But it’s just not that simple. Even if, by some chance, the prices do come down, we must face the environmental cost of producing them. Electric vehicle batteries and other components use rare earth metals. Someone has to mine those materials.
Now, mining isn’t the most environmentally-friendly activity. As much as we want and need green technologies, we must also realize that going green comes at a cost.
Newton’s third law: For every action, there is an equal and opposite reaction.
4. Strengthen CO2 emission standards
The EPA has already revised emissions rules for passenger cars to promote GHG emissions. However, it’s not nearly enough to spur EV uptake compared to China and Europe.
5. Taste & Drive
You know those little treats you get at stores to entice you to buy the whole thing. Why don’t we do that to boost electric vehicle adoption in the U.S?
Tesla, for example, plans to rent out some of its EVs to car rental companies to give consumers a taste. People can then experience them first without buying.
Sidebar: Here’s an interesting bit. Tesla sold almost a million cars in 2021. Of those, only a third were sold in the U.S.
It also seems that while Tesla forms the bulk of EV sales in the U.S., the competition is more diverse in other countries. Maybe what America needs is simply variety.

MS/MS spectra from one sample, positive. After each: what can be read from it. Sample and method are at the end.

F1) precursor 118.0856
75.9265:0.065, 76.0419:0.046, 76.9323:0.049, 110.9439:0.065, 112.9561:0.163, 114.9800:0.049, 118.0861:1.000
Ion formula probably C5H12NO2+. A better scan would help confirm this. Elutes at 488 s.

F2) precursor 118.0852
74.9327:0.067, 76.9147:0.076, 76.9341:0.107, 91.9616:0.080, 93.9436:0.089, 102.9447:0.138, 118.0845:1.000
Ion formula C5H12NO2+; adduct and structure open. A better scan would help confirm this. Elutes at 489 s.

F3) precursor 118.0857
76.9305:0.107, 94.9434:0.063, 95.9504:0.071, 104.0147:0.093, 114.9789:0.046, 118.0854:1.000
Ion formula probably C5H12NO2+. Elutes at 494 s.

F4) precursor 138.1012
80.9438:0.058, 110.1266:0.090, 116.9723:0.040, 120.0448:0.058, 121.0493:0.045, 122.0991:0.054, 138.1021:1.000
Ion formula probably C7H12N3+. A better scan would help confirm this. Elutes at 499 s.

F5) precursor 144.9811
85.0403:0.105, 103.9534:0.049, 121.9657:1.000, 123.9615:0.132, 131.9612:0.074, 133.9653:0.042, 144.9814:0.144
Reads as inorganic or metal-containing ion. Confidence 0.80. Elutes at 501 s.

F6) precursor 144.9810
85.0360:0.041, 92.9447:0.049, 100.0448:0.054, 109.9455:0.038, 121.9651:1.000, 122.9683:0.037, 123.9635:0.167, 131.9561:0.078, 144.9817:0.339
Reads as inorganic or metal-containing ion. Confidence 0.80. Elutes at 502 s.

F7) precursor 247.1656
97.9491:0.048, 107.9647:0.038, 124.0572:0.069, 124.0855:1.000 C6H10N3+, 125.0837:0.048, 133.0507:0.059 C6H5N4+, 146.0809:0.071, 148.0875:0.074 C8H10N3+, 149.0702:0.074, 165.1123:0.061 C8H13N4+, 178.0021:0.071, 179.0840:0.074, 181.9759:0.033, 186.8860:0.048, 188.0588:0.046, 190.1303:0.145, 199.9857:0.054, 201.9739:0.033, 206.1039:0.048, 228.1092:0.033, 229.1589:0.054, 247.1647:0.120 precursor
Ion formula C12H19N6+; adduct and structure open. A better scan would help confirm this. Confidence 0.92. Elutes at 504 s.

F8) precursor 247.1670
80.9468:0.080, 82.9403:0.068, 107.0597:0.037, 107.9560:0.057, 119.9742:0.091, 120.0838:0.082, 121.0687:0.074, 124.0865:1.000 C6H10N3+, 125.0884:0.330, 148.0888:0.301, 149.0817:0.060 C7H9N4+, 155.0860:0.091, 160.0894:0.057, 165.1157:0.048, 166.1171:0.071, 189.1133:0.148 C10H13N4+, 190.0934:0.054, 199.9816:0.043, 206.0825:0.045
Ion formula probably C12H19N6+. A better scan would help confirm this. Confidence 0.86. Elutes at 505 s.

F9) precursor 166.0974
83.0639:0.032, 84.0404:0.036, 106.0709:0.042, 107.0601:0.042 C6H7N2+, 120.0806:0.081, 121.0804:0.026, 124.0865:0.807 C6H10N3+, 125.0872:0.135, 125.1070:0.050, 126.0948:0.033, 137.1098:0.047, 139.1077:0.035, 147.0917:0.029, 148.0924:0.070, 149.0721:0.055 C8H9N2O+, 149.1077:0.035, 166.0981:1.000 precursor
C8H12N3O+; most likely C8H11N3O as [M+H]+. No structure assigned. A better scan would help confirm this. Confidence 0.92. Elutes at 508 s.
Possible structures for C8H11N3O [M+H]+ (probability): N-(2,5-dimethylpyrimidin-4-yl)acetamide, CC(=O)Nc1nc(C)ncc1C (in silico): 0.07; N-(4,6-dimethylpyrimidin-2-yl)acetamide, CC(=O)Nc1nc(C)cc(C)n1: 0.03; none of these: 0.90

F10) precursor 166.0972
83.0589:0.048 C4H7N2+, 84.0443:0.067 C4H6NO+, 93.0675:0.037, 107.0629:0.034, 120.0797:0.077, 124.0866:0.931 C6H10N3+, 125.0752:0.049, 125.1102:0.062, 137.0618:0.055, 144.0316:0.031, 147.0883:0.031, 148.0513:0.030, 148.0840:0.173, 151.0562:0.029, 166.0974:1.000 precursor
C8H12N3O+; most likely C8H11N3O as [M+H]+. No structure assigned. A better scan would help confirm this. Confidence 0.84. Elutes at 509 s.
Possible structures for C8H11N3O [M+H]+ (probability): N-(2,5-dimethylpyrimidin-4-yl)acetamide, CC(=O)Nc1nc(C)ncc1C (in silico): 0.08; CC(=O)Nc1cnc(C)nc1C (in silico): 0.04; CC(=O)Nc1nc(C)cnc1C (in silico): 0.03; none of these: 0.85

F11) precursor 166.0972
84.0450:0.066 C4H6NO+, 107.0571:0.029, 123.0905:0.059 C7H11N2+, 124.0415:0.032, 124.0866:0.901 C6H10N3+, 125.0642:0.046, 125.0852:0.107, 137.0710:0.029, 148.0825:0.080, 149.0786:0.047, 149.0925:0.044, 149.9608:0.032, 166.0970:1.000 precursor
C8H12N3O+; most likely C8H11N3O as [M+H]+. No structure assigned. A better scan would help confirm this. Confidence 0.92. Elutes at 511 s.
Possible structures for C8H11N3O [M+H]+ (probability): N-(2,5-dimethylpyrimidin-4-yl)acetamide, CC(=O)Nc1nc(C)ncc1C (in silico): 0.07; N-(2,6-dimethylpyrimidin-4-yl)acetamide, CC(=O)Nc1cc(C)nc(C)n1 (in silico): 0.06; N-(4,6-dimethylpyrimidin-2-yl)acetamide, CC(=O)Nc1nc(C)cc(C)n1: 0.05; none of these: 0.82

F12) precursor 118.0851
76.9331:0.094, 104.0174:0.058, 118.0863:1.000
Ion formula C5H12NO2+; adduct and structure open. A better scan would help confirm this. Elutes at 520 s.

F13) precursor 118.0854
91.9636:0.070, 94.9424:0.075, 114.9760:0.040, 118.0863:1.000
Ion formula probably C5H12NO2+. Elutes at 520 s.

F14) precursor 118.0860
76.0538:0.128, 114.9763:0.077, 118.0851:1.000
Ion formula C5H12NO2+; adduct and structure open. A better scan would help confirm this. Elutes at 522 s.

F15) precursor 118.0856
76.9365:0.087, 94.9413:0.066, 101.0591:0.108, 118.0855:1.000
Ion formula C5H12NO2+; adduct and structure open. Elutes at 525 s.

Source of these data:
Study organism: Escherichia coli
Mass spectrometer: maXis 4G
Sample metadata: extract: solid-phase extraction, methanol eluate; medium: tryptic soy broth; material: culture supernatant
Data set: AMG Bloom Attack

Tying it all up
Electric vehicle adoption in the U.S. is still low compared to peers. But, the reasons aren’t as clear-cut. More needs to be done to address the bottlenecks that make EVs less appealing such as cost, charging points, etc.
Ten years down the line since the first mass-produced EV, the “green” vehicle market is still hovering around 5 percent. Why and how do we start changing that?
From where I sit, this piece seems to have it backward. There is rampant demand for EVs in the USA. It’s simply not being filled due to lack of product supply. That’s the major bottleneck.
With limited supply, some automakers are required to supply a large portion of their electric cars to Europe in order to comply with strict fleet-emissions regulations. That leaves fewer for the USA. The Ford Mustang Mach-E is a prime example. They are produced in Mexico, then the lion’s share are shipped to Europe, despite high demand for that vehicle in the USA.
Tesla have a similar dynamic. Their entire production output comes from two factories, in California and China. The Chinese-made cars are not brought into America, which means all of North America has to be supplied from the California factory. It was recently rated the most productive auto factory in the USA, and yet it still can’t meet demand. If you order a new Model 3 now, you can be waiting months for your car to be produced and delivered.
Under these circumstances, more charging stations or a lower sticker price wouldn’t get a single additional Mach-E or Model 3 sold into the US market. There simply aren’t enough of them to go around.
loved reading your article. it was really informational for me. wish to see more in the coming days.
If going green comes at the cost of being ungreen, then whats the point at all?